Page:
10. “Bohemian Rhapsody” – Queen (A Night At The Opera, 1975)
It’s hard to imagine being where I am as a music lover without the massive influence of Queen during my childhood. And if you’re a fan of Queen, you’re a fan of Bohemian Rhapsody. Not only does the epic make its mark on Queen’s best LP, but it highlights the one thing that always set them apart from other glam rock outfits of the 70’s and 80’s: Freddie Mercury. Somewhere down the line, as it sprawled over waves of melancholy and eccentricity, “Bohemian Rhapsody” became a cultural phenomenon, something we could all use to channel our inner rock god/goddess.
9. “Dance Anthem of the 80’s” – Regina Spektor (Far, 2009)
Firmly rooted in the eccentric and quirky, Regina Spektor’s music always swings behind broodingly introspective and blissfully carefree. Far could have taught a class on that scale, containing some of Spektor’s deepest and richest songs as well as some of her most fun. “Dance Anthem of the 80’s” falls into the latter category, obviously. But I like the balance Spektor always seems to strike as a picture of life itself. Heavy, thoughtful music is good for the soul, yes. But life is also about the short (or long) moments of happiness, the moments where you feel light as air. Spektor finds that place perfectly in “Dance Anthem of the 80’s”, a quaint and catchy love song dedicated to love itself.
8. “You Make My Dreams” – Hall & Oates (Voices, 1981)
I really shouldn’t have to explain why this song found its way into my Top 10. Words escape me when I try to explain my reasoning behind this choice. Maybe it’s because I’ve written about 92 songs now, and I’m running out of things to say, but probably not. But when I say what I’m about to say, I say it with 100% honesty: I’ve never met a person who didn’t like this song. And I think that’s about all the analysis this ray of sunshine needs.
7. “Writing On the Walls” – Underøath (Define The Great Line, 2006)
I always refer to Underøath as one of my “bridge” bands, a band that allowed me to expand my musical horizons by ushering me into a new style that I hadn’t previously explored. Without Underøath, I can’t say I’d have named half of the songs on this list as some of my favorite songs. Define The Great Line was a masterpiece in melody and balance, a hardcore album so bare with its emotions that, oddly enough, you could decipher the loneliness and longing underneath the aggression. “Writing On the Walls” is the album’s climax. It’s a tale of desperation and resignation, of clinging onto a thought or dream as it slips from your grasp.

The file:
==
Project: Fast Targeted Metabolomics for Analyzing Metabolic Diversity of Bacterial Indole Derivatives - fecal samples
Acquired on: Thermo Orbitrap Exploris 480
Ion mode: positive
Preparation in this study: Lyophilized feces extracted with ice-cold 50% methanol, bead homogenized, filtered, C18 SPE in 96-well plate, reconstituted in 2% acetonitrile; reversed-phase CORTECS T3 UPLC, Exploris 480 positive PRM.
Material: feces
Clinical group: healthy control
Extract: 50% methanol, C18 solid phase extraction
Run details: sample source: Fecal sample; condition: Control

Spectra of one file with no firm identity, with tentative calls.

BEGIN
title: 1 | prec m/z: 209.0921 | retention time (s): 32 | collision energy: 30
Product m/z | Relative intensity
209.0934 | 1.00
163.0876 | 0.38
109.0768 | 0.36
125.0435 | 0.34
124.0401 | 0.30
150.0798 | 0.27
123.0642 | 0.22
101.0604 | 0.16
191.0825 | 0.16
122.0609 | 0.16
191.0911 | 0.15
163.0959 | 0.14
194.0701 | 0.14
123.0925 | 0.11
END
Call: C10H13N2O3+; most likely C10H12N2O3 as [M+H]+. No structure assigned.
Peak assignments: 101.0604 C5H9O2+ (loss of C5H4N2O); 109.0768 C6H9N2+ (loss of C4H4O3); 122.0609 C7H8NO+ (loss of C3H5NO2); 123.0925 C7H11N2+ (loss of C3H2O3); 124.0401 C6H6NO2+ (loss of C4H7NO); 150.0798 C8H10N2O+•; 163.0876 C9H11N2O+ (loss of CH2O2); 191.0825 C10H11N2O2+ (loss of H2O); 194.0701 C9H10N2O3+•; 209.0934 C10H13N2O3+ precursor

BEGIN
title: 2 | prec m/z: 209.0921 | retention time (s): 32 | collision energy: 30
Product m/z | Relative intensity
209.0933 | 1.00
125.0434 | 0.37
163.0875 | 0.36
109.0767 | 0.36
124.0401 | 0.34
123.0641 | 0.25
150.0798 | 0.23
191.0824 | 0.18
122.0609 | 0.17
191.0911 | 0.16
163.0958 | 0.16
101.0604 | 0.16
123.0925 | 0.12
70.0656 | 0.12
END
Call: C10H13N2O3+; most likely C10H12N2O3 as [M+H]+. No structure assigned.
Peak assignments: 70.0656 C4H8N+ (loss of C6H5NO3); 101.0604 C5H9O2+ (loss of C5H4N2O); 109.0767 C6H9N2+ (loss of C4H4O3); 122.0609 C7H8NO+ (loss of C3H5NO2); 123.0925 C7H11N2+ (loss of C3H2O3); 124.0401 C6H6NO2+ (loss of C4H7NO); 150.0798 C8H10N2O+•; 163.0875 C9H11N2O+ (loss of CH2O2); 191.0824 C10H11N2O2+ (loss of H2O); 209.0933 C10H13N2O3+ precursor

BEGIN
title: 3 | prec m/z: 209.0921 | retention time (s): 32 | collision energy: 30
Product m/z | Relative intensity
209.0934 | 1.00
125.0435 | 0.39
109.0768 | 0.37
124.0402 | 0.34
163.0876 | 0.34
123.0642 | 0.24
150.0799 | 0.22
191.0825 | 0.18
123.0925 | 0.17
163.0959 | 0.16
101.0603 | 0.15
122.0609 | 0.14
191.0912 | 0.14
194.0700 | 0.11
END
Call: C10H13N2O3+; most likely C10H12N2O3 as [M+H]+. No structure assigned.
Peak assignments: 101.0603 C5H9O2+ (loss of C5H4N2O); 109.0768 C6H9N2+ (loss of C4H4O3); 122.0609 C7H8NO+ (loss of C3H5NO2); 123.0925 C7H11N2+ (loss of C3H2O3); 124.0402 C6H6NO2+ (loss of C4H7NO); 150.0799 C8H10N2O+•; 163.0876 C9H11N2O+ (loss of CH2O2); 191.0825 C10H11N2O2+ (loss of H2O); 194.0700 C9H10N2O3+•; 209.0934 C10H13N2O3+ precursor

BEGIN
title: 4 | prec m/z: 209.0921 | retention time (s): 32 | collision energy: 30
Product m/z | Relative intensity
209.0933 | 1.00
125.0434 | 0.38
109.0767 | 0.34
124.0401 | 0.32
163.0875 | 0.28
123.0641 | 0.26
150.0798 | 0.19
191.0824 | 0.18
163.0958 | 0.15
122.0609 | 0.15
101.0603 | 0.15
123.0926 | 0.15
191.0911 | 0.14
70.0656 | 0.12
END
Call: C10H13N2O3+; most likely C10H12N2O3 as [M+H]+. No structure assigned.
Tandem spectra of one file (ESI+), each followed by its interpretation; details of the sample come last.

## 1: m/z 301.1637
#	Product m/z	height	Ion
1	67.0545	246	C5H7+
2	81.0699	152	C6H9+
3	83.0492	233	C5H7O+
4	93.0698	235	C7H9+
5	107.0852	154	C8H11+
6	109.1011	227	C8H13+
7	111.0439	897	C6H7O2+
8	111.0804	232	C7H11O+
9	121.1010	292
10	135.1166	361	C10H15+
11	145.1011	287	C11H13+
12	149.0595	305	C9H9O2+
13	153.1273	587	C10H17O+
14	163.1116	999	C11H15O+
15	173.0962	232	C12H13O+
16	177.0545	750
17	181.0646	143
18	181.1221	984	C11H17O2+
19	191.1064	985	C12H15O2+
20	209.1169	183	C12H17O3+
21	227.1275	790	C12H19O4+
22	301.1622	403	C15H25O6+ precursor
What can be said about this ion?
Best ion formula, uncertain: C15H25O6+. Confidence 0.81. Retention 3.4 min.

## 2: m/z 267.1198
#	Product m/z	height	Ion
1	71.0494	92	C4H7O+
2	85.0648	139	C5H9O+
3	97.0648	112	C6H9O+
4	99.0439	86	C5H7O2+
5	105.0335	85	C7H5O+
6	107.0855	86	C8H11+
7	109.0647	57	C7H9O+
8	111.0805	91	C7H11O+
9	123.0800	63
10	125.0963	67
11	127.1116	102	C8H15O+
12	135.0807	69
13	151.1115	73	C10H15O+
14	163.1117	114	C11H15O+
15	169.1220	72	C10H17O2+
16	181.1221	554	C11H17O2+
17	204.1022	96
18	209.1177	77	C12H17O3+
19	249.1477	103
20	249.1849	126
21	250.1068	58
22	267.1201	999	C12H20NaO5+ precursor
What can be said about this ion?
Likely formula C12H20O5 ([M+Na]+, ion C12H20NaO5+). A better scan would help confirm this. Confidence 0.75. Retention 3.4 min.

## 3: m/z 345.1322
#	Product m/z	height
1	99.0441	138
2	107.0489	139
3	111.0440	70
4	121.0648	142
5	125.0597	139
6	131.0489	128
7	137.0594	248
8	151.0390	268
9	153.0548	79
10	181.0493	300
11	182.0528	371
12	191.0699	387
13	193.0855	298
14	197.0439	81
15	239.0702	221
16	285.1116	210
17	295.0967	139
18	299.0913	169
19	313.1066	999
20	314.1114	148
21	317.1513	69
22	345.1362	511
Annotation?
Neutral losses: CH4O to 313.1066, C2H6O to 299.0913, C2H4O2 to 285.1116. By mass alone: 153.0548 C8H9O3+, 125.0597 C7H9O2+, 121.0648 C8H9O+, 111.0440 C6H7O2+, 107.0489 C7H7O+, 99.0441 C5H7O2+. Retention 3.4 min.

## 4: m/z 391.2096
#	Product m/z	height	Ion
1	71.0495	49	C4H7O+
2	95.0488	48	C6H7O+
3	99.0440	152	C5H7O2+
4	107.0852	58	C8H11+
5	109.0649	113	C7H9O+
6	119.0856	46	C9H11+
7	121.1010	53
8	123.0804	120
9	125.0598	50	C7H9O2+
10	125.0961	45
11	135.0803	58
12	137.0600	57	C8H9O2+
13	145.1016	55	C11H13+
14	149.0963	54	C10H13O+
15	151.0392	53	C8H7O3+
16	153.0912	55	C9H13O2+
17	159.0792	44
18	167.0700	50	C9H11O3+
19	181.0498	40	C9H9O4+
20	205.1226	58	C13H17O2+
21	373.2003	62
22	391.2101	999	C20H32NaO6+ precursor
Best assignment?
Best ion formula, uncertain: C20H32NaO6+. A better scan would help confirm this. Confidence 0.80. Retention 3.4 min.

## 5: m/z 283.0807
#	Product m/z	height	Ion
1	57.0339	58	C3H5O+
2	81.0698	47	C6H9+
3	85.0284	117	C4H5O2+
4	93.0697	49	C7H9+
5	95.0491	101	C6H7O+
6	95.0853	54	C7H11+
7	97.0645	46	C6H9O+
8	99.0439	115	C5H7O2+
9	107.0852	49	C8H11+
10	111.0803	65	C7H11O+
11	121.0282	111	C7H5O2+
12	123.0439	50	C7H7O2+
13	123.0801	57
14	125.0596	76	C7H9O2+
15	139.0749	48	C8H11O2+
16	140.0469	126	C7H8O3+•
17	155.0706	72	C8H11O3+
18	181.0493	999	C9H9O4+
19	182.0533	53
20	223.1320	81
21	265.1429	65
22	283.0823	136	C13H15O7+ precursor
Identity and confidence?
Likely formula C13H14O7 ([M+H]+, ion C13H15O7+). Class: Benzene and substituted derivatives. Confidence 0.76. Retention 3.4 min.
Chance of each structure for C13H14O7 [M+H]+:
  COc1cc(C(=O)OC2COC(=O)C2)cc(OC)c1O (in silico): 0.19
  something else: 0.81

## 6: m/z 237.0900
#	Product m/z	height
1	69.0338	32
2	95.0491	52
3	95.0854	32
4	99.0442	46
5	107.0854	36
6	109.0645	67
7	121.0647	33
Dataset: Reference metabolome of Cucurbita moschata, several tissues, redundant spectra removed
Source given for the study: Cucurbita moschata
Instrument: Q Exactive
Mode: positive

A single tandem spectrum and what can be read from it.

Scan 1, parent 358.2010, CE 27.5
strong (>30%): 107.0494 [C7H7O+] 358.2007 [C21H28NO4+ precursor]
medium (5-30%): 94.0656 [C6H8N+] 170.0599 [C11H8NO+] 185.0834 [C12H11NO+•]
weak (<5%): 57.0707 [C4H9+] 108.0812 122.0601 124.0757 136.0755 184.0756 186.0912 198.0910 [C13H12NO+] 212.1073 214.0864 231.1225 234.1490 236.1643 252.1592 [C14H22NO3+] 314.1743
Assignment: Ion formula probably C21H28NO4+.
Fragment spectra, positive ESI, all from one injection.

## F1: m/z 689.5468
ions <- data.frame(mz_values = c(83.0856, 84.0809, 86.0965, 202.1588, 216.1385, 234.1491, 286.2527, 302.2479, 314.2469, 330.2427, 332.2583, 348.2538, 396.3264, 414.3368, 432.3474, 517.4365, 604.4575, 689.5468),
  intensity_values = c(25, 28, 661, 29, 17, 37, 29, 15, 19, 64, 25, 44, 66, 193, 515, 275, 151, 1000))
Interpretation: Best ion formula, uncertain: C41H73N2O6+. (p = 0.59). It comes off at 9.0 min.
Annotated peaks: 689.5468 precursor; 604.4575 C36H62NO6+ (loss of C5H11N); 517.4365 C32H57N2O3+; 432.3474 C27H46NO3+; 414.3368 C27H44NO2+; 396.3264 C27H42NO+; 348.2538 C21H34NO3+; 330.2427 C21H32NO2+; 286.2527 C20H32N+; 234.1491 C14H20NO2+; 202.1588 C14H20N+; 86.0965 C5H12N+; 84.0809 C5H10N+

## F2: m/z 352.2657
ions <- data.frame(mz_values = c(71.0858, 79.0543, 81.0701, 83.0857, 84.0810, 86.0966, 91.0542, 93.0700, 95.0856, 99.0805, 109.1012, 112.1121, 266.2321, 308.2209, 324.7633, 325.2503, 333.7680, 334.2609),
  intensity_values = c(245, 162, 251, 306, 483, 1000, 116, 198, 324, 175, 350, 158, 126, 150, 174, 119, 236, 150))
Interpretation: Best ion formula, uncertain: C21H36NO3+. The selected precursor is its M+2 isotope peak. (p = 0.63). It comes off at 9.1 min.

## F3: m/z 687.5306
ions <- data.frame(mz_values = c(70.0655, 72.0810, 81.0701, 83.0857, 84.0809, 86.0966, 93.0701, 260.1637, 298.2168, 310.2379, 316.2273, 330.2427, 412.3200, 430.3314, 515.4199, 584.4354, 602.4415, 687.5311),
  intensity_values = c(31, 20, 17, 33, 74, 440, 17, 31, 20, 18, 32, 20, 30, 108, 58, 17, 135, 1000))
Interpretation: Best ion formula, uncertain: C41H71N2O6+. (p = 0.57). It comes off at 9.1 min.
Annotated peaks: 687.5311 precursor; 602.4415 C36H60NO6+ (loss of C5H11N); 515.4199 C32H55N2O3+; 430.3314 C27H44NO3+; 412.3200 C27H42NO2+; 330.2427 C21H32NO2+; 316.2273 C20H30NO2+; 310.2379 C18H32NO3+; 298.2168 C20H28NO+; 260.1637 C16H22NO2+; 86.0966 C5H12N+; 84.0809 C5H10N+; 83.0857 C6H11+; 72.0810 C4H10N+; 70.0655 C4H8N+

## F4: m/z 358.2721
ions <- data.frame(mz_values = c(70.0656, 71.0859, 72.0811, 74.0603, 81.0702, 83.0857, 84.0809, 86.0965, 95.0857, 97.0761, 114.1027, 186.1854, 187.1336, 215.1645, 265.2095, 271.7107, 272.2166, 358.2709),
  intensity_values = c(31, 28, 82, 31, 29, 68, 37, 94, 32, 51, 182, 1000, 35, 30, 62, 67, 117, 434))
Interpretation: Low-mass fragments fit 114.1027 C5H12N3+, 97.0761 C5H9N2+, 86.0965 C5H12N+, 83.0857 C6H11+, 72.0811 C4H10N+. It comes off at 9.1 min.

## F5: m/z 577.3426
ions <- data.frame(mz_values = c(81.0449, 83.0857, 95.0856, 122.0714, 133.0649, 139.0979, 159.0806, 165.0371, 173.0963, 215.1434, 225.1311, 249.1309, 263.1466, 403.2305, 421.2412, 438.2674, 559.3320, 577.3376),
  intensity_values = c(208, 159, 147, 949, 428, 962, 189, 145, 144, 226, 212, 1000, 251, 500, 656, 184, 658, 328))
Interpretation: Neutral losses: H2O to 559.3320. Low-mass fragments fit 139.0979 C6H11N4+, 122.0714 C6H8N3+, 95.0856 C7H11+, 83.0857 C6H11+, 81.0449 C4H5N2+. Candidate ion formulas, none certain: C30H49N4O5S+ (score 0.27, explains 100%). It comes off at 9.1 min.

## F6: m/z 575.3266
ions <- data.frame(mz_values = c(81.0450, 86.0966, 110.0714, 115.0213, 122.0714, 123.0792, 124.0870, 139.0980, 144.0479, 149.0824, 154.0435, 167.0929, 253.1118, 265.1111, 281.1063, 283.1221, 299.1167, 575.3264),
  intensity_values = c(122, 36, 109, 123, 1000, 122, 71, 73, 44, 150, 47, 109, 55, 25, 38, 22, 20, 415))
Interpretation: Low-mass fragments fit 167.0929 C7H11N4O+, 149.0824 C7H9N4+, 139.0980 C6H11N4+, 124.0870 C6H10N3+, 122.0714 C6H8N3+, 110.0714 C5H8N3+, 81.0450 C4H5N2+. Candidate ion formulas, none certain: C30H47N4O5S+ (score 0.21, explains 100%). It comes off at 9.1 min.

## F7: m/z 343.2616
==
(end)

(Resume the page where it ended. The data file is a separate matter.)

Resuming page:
6. “Casimir Pulaski Day” – Sufjan Stevens (Illinois, 2005)
Sometimes it’s hard to see who Sufjan Stevens is behind his orchestral arrangements and jangly personality. We know who he is as a musician, but we don’t know much about the man writing the songs. It’s almost easy to pass over “Casimir Pulaski Day” in the scope of Illinois; it’s barely more than a whisper. But in this whisper, we get a glimpse of Stevens the man as opposed to Stevens the composer. “Casimir Pulaski Day” is deeply invested the dichotomies of love and loss, faith and doubt. Maybe that’s why I can relate so well, struggling with the latter myself. Or maybe it’s because there’s a beautiful tenderness behind choosing to remember gutting pain as an expression of self.